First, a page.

at South Union
South Union was founded in 1807 as the result of Shaker missionaries’ discovery of willing converts in frontier Kentucky. The communal society first occupied the homes of some of its early members and later built log cabins to accommodate a growing population. By the 1830s, the Shakers had constructed nearly 75 buildings, most of them brick, to house the community and to provide workspace for its industries. The village flourished during the early 19th century but suffered financial setbacks during the Civil War and a declining membership afterward. By the time the village disbanded in 1922 the Shakers had constructed over 225 buildings at South Union. Here is what remains:
The Centre House
This dwelling house or dormitory, one of four in the village, was once home to nearly one hundred members of the Shaker community. While the upper floors were used for sleeping, the ground floor contained rooms for food storage, a large kitchen, bake room, and dining space. There is also an infirmary and a large meeting room in the house. Men used the east side of the building and women used the west. During the early 20th century, the Shakers installed electric lights, plumbing and radiator heat.
The Ministry Shop
Each Shaker village was governed by an Elder and an Eldress, known as the Ministry. The Ministry Shop is where they, each with an assistant, lived and worked. The women used the front door and occupied the second floor and the men lived and worked downstairs, passing through the south entrance. The vivid paint colors of red, ochre and chrome yellow visible in the building are reproductions of the original surfaces.
Smoke House + Milk House
Subsidiary to the Centre House kitchen, the Smoke House and Milk House were where butter and cheese were made and where meat was preserved and stored. Shaker women worked on the dairy side while Shaker men tended the smoke house. Innovative for its time, the building’s architectural plan allowed for efficient use of space and an environment much cleaner than such buildings on regional farms. The interior and exterior paint surfaces have been restored to their original colors.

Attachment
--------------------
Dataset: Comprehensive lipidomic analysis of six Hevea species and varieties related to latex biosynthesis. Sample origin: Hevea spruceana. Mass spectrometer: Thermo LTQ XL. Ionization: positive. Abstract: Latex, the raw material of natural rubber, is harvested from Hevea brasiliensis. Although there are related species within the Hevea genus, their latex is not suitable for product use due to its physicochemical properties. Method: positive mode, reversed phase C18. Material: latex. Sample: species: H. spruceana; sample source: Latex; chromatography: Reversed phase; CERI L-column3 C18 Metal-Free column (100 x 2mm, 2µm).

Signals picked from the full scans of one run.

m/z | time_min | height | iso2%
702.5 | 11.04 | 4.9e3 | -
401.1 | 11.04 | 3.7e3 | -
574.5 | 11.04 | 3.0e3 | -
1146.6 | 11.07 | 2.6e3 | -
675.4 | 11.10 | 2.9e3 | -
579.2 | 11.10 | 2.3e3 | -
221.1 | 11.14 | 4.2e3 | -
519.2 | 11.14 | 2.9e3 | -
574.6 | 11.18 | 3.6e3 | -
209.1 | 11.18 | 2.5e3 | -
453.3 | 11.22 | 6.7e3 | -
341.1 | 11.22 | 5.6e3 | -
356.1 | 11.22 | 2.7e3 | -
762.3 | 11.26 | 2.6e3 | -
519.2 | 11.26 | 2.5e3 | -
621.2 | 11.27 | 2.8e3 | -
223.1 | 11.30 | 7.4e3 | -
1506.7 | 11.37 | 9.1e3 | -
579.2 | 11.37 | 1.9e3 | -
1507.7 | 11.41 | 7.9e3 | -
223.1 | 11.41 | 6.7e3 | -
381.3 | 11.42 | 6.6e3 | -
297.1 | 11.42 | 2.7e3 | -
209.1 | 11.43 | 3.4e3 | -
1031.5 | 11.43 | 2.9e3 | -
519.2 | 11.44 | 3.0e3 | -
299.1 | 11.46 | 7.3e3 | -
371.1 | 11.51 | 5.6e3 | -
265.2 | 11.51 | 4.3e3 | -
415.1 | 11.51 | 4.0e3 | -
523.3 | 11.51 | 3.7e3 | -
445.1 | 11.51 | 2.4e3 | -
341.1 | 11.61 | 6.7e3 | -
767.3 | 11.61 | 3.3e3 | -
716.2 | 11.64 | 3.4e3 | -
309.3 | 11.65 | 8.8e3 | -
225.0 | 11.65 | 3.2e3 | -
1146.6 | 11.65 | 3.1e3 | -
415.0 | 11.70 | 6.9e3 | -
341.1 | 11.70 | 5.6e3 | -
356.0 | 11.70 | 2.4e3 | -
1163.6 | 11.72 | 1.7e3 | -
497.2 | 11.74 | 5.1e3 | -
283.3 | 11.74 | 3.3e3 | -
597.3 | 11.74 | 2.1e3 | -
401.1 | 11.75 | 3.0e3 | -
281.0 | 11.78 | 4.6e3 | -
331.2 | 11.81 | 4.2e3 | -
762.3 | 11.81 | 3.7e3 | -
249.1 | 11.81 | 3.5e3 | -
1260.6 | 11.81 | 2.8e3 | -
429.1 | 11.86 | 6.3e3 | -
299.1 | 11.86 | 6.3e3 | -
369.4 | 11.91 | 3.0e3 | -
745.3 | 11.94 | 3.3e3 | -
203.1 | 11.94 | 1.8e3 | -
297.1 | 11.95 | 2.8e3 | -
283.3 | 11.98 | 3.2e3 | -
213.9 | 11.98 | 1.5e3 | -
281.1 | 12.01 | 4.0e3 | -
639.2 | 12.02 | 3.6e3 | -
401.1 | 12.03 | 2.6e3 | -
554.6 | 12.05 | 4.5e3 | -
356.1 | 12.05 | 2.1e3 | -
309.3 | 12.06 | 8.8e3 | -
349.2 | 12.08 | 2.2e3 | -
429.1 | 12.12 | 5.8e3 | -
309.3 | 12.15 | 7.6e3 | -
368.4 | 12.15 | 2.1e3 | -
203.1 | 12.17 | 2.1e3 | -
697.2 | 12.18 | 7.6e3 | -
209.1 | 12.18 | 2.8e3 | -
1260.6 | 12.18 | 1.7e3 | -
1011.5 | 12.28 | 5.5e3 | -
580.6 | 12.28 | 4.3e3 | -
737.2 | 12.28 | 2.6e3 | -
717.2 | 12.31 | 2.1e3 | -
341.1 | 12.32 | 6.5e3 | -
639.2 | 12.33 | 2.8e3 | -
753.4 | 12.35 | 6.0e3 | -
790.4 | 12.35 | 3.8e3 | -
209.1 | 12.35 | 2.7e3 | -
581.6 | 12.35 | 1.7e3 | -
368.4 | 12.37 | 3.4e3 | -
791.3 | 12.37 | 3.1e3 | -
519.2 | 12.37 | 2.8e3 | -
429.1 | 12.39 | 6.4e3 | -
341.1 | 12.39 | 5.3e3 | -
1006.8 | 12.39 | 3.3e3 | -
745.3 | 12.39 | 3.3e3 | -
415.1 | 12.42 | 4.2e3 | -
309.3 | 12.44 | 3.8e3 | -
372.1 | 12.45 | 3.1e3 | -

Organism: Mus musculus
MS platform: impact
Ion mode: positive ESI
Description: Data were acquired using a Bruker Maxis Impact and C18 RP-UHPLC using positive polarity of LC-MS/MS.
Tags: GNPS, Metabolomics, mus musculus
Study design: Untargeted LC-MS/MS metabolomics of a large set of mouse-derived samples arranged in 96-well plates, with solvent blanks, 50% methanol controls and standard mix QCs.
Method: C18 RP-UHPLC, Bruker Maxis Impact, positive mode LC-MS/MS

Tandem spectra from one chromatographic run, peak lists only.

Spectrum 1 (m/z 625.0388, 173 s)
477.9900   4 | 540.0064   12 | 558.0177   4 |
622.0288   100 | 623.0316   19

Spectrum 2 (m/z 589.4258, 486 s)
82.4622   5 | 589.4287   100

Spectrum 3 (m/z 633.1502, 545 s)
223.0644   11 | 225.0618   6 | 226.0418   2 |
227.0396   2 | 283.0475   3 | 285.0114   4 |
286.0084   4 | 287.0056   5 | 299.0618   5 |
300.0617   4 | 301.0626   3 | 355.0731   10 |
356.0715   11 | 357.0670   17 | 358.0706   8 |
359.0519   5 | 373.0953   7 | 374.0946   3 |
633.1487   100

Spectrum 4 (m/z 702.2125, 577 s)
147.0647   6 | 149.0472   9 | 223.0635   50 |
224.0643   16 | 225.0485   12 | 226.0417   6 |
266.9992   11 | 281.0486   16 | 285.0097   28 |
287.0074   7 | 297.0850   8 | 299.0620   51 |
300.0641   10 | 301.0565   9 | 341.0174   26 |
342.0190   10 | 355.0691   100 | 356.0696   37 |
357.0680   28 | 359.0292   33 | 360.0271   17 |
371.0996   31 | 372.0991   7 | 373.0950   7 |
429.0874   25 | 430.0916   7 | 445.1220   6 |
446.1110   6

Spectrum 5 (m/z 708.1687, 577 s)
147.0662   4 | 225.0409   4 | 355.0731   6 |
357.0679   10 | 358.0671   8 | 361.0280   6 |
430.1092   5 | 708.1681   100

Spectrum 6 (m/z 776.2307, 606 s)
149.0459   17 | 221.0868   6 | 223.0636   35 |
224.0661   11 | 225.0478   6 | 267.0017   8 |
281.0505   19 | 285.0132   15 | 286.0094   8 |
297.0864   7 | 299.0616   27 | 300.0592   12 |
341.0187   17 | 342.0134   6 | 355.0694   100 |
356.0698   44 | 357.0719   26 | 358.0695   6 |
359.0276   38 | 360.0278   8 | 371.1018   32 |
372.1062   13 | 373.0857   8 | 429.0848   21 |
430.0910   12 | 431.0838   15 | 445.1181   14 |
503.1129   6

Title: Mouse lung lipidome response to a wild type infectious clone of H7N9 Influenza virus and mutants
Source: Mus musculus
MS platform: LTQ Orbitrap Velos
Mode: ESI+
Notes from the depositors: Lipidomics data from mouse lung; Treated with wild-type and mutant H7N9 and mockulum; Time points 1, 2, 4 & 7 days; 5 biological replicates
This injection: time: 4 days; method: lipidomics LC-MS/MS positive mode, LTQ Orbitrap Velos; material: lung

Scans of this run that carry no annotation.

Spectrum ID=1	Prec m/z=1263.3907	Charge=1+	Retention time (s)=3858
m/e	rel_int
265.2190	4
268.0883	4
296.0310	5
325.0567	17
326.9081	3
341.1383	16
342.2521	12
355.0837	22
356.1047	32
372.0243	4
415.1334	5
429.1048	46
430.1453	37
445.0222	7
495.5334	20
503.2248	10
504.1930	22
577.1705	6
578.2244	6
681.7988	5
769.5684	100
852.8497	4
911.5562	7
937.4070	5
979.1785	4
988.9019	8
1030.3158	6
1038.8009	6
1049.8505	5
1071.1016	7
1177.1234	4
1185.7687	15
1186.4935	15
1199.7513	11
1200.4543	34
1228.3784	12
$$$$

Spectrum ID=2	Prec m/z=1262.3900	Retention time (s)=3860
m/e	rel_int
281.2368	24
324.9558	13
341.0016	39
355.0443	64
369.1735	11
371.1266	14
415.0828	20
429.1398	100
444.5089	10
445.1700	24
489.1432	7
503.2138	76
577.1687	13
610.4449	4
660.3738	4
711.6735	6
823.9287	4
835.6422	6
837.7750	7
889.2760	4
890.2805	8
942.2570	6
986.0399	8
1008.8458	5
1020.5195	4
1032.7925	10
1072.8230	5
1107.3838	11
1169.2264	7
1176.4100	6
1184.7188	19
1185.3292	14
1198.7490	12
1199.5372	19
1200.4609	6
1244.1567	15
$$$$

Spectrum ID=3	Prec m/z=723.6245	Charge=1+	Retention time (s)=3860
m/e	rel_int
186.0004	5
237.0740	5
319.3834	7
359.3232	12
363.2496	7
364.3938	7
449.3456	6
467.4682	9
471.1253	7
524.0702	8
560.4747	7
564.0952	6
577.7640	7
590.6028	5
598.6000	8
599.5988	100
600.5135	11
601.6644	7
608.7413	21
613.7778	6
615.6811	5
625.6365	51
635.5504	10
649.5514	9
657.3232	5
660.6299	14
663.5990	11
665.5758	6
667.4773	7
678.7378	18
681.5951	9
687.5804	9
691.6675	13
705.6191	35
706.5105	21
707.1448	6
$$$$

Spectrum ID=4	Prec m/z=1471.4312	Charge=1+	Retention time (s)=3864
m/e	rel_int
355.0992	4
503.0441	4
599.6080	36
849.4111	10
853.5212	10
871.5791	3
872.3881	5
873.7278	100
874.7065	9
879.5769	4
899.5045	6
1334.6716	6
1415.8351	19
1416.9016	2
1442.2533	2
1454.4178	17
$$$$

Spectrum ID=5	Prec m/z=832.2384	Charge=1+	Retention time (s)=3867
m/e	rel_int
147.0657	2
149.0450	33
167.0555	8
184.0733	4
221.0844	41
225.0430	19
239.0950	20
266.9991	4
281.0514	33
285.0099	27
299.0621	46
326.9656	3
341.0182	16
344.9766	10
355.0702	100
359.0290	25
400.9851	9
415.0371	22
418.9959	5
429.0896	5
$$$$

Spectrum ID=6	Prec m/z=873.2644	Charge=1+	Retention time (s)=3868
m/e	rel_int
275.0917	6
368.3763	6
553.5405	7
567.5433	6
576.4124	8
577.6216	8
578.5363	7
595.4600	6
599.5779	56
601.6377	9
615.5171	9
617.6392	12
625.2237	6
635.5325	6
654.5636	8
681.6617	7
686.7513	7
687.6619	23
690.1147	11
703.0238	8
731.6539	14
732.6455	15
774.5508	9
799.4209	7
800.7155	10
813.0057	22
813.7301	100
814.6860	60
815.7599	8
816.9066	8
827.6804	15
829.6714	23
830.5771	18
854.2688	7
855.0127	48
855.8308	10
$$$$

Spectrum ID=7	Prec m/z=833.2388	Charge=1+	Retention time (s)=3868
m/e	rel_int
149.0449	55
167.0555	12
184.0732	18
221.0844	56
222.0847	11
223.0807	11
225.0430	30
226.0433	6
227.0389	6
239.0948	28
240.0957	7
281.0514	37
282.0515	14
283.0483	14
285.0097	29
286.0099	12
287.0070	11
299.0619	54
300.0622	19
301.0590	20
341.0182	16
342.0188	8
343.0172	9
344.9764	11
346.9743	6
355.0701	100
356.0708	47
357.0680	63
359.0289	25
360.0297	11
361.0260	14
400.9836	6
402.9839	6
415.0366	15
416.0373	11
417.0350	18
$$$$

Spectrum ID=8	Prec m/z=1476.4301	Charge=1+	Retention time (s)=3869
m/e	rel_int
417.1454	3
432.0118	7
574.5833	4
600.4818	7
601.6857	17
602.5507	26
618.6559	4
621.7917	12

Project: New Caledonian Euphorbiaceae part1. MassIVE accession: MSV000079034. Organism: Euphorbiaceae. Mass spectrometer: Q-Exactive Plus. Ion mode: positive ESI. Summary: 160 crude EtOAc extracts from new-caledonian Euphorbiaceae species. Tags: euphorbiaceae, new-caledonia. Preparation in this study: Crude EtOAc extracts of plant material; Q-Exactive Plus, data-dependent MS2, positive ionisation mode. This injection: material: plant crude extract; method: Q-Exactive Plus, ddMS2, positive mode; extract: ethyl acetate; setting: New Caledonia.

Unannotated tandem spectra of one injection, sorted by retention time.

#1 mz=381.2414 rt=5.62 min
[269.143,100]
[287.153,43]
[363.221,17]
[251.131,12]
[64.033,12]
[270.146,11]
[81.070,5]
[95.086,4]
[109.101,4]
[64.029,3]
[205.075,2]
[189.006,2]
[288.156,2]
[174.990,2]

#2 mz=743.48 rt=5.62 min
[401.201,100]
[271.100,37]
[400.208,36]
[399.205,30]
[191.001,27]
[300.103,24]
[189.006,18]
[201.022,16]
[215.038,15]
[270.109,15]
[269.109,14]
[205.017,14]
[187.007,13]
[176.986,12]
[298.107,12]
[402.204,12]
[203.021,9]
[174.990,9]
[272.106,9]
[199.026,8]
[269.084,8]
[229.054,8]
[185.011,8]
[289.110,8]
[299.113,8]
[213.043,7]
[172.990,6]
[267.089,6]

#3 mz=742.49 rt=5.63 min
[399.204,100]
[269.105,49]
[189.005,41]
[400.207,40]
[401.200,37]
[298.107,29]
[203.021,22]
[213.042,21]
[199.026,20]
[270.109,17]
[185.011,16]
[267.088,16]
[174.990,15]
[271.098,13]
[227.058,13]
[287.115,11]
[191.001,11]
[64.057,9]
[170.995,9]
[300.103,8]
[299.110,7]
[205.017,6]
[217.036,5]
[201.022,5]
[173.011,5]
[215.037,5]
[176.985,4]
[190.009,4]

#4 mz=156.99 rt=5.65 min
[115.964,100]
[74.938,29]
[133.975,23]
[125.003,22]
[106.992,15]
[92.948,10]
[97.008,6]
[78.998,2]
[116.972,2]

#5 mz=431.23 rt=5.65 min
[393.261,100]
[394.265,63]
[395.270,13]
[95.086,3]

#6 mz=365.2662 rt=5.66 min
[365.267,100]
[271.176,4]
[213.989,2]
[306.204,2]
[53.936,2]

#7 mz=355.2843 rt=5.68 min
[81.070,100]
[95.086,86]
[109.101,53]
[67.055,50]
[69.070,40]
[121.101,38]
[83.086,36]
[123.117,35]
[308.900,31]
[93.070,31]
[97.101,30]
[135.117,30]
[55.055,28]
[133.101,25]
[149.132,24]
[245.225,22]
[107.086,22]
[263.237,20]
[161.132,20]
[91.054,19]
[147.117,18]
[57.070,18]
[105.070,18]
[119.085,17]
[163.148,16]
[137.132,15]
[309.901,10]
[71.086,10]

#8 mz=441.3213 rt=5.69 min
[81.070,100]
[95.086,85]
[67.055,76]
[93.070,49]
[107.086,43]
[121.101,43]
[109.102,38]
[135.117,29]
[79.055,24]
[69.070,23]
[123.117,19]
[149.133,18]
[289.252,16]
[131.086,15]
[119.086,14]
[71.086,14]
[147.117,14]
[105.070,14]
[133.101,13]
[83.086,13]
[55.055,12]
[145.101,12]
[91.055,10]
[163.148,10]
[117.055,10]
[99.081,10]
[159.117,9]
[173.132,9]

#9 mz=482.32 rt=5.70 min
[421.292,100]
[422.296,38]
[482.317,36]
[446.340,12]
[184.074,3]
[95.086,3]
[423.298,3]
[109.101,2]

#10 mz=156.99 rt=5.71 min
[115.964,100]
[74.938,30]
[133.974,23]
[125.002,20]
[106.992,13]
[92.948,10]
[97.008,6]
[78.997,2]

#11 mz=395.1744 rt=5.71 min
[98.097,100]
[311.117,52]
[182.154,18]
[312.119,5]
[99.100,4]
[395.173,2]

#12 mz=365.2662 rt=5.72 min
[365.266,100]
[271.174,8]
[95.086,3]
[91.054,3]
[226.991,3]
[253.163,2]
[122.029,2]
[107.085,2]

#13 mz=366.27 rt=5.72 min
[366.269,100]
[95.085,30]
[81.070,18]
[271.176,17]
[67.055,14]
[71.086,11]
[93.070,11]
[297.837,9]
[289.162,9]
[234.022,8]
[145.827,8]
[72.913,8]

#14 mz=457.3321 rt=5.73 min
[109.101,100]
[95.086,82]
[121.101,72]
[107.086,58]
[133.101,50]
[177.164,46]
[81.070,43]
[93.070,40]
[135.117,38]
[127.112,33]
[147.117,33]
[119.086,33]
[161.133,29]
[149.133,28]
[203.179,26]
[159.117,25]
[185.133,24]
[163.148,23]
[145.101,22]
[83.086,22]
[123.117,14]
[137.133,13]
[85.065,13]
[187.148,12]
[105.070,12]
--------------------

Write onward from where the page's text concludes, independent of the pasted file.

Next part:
1854 Wash House
One of the largest workshop buildings ever constructed in the Shaker west, the Wash House provided laundry care for those who lived in the Centre House. Starching, ironing, and mending also took place in this building. The structure also housed the Shaker sisters’ preserve-making and textile industries and a music room. Sleeping space was provided for the sisters who worked in the laundry. Research and restoration are on-going.
1875 Grain Barn
Used for threshing and grain storage, the Grain Barn was one of a dozen or more barns built at South Union. Complete with a built-in scale in the floor and a pulley system to hoist grain to the upper levels, it is the only surviving barn at South Union.
1823 Well Shed
This hand-dug, limestone well’s location was chosen so it could provide water for the inhabitants of the Centre House, but its proximity to the main road made it a popular stopping place for travelers for almost a hundred years. Originally there were wooden steps that scaled the fence so that those on foot could have access to the water.
1847 Steam House
Located near the foundation of the 1836 Cow Barn, the Steam House was built at a time when current agricultural practices encouraged cooking feed for livestock during the winter months. According to agriculture scholars in the 1840s, cooked feed fattened livestock more quickly and produced a shinier coat. This rare building is all that remains of the South Union’s Shakers long-lived and successful purebred cattle industry.
1869 South Union Hotel
Constructed at South Union Station, the Shakers’ commercial district, the South Union Hotel provided a full-service restaurant and overnight accommodations to travelers for over fifty years. Located at the intersection of Morgantown Road and the L & N Railroad, South Union Station also included blacksmith and livery, a general store and post office, and small dwellings for the families that operated the individual businesses. The South Union Hotel was designed to appeal to customers of the day and its architecture and interior did not subscribe to Shaker simplicity. Today it is operated by SUSV as an event venue.
1917 Shaker Store and Post Office
The last major building to be constructed by the South Union Shakers, this building was the commercial hub of South Union Station. It replaced an earlier storehouse that had burned in 1916. After the Shakers sold the village in 1922, a grocery business continued to operate in the structure more than fifty years and the South Union post office remained open until the 1990s.